Technical University of Kenya: graduates’ story of triumph amid adversity


Technical University of Kenya: graduates’ story of triumph amid adversity
Technical University of Kenya (TUK) students at a past graduation ceremony. PHOTO/tukenya.ac.ke

Even in our best schools, we are teaching our kids to

memorise much more than to think,” – Tony Wagner

While very few good things can be said about Kenya’s first polytechnical university, an interesting accident came with its formation that potentially heralds change in delivery of higher education.

With the situation seemingly moving from bad to damnation for an institution dreamingly touted as the MIT of Africa, it is important to enumerate critical lessons learned by students lucky to graduate before they are completely obscured by actions of a failed management.

You see the Technical University of Kenya (TUK) is not your typical university. Over 90 per cent of the nearly 20,000 students aren’t housed by the institution, creating a lucrative business for unscrupulous landlords and private hostel proprietors.

To be precise, the ladies’ (Upperhill) hostel has a total of 54 rooms shared by 3 (162), while the men’s (South B) 136 rooms are shared by 2 (272).

Baptism by fire

While freshmen in other government institutions troop in to ready on-campus accommodation and free amenities including sporting facilities, a teenager fresh from secondary school to TUK is faced with a myriad of challenges.

If you have no relatives in Nairobi, you land at Nairobi’s CBD with all your luggage on registration date, upbeat and ready to experience ‘freedom of knowledge’ as TUK VC Francis Aduol would put it during orientation. But instead of the glam, you have been hearing all along, you are faced by a 9-acre establishment with barely enough space left for a pool table, leave alone hostels.

It is at this point that a distraught parent starts making phone calls and asking around whomever they can see for help to get accommodation as the cumbersome registration drags on. Unbudgeted rent expense for the poor parent kicks in. Did you hear me? RENT…

If you’ve used Enterprise Road (off Haile Selassie Avenue), then you are familiar with Landmawe, a dilapidated estate with non-existent drainage but from which some of TUK’s brightest minds emerge every morning. Tin cubicles whose pseudo-landlords charge exorbitant rates with up to 10 student tenants sharing one bathroom-cum-toilet!

In a couple of months, the freshman is fully initiated into the city’s neck break hassle; barely making ends meet, taking odd side hustles, handling feuding landlords while at the same time flourishing in the innovative atmosphere that TUK graciously provides.

Survival of the fittest

After four grueling years, a weary TUK graduate steps into Haile Selassie Avenue literally reborn, totally divorced from the freebie-craving juvenile and leads the pack of over 60,000 graduates condemned to ceaseless tarmacking, but unlike them, he’s seen it all. Or in the spirit of the institution’s motto ‘trained for the real world’.

While their compatriots in other public universities enjoy subsidized meals, nearly free accommodation and blissfully spend their HELB loan, TUK ‘ninjas’ are skipping meals to pay rent, electricity, water transport and knocking on every door that promises opportunity.

In The Global Achievement Gap, American Author and Harvard University’s Innovation Lab Expert In Residence, Dr Tony Wagner, enumerates survival skills the world’s ‘best’ schools fail to teach including critical thinking and problem solving, agility, adaptability and entrepreneurism.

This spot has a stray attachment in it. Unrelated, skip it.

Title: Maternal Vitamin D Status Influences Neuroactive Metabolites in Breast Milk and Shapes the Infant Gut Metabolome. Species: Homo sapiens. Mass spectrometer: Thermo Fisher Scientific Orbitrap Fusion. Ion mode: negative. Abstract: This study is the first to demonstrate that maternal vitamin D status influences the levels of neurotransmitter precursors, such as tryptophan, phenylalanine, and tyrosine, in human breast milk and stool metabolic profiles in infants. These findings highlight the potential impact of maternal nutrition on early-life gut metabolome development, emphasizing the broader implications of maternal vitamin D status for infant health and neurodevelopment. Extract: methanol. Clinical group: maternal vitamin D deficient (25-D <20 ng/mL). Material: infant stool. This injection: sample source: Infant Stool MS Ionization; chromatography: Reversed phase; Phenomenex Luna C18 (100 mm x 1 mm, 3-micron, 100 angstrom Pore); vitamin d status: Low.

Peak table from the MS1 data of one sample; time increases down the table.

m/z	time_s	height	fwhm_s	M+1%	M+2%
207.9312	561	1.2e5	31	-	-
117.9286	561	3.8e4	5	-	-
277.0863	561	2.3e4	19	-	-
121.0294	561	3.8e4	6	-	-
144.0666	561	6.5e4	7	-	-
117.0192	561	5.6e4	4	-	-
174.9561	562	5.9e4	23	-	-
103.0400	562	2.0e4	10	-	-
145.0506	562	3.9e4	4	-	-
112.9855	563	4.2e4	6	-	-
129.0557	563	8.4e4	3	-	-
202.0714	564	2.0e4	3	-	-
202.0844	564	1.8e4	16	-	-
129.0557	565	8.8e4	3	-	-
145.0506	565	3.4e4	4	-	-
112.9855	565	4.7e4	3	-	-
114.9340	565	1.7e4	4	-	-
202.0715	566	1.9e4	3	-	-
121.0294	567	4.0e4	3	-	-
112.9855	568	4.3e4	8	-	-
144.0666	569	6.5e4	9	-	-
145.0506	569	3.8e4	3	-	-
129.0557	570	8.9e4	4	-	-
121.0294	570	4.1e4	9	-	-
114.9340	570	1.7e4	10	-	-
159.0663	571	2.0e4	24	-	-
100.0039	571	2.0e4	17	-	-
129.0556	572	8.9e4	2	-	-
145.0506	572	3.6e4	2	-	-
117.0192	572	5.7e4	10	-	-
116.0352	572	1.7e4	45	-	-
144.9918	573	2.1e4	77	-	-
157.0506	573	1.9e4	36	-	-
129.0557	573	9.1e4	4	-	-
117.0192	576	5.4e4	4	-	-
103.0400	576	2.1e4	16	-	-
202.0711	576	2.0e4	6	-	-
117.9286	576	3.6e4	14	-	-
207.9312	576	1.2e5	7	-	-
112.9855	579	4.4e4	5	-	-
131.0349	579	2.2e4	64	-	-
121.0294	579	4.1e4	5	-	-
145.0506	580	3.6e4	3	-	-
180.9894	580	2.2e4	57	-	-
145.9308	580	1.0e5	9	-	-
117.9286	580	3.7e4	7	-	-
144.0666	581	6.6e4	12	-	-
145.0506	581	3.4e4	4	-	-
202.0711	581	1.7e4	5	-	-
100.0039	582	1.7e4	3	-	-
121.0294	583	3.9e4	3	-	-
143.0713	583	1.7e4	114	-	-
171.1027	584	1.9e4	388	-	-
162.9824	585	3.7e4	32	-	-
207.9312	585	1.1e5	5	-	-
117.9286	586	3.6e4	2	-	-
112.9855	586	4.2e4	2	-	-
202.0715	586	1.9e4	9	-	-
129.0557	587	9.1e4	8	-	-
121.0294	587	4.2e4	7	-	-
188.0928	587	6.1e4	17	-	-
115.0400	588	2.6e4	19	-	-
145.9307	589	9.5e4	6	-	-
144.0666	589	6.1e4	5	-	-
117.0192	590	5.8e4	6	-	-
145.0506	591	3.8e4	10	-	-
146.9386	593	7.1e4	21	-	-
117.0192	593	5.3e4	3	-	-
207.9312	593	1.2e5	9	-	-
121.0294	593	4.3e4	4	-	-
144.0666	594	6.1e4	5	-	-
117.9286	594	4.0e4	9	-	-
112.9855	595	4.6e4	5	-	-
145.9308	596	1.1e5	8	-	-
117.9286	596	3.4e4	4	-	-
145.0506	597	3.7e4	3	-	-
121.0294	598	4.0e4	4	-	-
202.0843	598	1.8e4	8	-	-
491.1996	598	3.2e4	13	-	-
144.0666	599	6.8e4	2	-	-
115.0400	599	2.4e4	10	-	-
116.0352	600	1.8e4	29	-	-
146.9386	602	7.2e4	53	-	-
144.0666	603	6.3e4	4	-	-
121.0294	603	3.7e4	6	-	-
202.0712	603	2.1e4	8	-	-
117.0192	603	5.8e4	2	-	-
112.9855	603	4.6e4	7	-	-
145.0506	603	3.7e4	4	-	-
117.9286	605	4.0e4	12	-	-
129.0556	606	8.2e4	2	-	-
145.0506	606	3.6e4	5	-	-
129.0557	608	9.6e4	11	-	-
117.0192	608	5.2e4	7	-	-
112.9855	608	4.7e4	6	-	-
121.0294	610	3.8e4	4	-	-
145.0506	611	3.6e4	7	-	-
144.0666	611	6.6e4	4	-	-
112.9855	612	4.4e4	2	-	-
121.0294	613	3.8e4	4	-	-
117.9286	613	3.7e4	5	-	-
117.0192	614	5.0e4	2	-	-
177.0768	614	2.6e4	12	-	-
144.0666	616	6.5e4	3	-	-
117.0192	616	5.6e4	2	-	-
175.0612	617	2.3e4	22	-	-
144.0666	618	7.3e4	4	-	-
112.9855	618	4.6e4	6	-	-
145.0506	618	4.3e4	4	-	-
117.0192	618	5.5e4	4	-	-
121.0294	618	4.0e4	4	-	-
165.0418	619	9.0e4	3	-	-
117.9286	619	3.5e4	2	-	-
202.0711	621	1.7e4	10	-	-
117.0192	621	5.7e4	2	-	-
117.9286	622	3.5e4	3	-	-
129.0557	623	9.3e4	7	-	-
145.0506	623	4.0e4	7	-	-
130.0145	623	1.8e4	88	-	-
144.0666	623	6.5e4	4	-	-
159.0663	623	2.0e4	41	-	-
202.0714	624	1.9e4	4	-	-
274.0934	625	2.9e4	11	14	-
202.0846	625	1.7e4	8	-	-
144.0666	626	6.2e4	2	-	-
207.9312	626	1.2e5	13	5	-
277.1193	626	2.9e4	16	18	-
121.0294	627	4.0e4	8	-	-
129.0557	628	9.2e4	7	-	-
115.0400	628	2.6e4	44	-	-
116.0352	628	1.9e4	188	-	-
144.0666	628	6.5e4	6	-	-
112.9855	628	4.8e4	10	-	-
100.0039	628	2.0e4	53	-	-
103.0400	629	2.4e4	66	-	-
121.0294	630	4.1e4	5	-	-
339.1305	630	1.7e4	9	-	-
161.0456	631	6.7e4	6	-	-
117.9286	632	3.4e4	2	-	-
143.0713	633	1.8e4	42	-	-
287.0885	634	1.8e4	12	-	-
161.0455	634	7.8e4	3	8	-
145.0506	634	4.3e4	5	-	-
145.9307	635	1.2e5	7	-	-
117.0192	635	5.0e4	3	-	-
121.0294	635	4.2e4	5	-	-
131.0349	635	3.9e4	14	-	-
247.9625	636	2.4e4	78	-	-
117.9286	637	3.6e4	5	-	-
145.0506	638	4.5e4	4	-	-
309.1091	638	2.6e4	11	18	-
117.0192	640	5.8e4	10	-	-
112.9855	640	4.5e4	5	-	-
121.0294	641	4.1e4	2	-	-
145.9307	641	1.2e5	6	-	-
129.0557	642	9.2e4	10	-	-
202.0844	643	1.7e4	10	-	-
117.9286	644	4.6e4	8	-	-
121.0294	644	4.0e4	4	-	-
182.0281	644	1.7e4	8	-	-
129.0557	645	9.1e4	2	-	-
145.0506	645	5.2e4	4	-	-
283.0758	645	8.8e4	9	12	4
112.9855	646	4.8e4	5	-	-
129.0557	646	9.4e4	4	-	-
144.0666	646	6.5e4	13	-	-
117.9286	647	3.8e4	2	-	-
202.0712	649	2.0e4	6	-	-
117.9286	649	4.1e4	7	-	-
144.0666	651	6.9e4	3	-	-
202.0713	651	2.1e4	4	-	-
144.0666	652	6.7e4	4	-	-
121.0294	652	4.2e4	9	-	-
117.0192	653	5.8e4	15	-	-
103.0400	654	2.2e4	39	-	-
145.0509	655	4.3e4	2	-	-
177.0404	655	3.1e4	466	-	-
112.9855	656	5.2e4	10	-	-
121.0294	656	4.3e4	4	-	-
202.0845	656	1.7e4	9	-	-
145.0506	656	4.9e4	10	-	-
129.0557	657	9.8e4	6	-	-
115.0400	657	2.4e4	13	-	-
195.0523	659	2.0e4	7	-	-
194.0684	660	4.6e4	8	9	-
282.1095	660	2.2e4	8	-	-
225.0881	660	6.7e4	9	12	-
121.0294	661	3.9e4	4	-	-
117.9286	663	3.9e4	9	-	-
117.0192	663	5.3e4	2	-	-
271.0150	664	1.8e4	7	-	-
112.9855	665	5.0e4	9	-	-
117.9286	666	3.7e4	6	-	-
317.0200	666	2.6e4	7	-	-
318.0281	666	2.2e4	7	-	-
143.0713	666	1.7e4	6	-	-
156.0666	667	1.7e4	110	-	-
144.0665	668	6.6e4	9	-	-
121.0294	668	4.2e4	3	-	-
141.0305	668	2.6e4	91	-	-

And here’s that accidental success of the mad rush to convert middle-level colleges into universities I talked about earlier, unique to the Technical University of Kenya.

Pushed beyond the limit

TUK students are forced into a four-year predicament that compels them to go beyond the limits of their imagination and creativity even with their backs against the wall. The hostile environment they find themselves in eliminates the possibility of a comfort zone and with it, fertile ground for experimentation.

It is indeed true that in the 3 years of the varsity’s existence, TUK has a growing portfolio of innovators whose solutions have awed their peers in privileged institutions. A quick tour of the institution’s website can provide testimony to this.

With employer reports indicating that universities are churning out mediocre graduates than ever before and the fact that they are not only unemployable but incapable of being job creators, it would be agreeable that a far from cozy college experience is needed to awaken these laggards wasting away in contentment.

A 2005 Quarter One Talent Report as quoted by the Daily Nation, ranks TUK graduates as 5th most preferred by employers behind Moi University and one position ahead of Kenya’s oldest institution of higher learning, Egerton University!

TUK has been consistently ranked top among the over 10 university colleges chartered in the 2012/13 period.  It’s unsurprising since majority are rural universities which have consistently exhibited what can be described as products of lazy, intellectually unengaged pubescents; for instance a recent student unrest at Kisii University over very basic examination rules!

That’s is arguably the sole success story of the misguided conversion of tertiary institutions into universities, which is to a large extent attributable to the unique location and resource challenges presenting an unbeatable motivation for the hapless learners.

This interesting accident is however, being halted by an ostensibly incompetent management oblivious of the opportunity at hand. On the verge of bankruptcy, the dream of an ‘MIT of Africa’ is more elusive than ever.

@Eric_Ndubi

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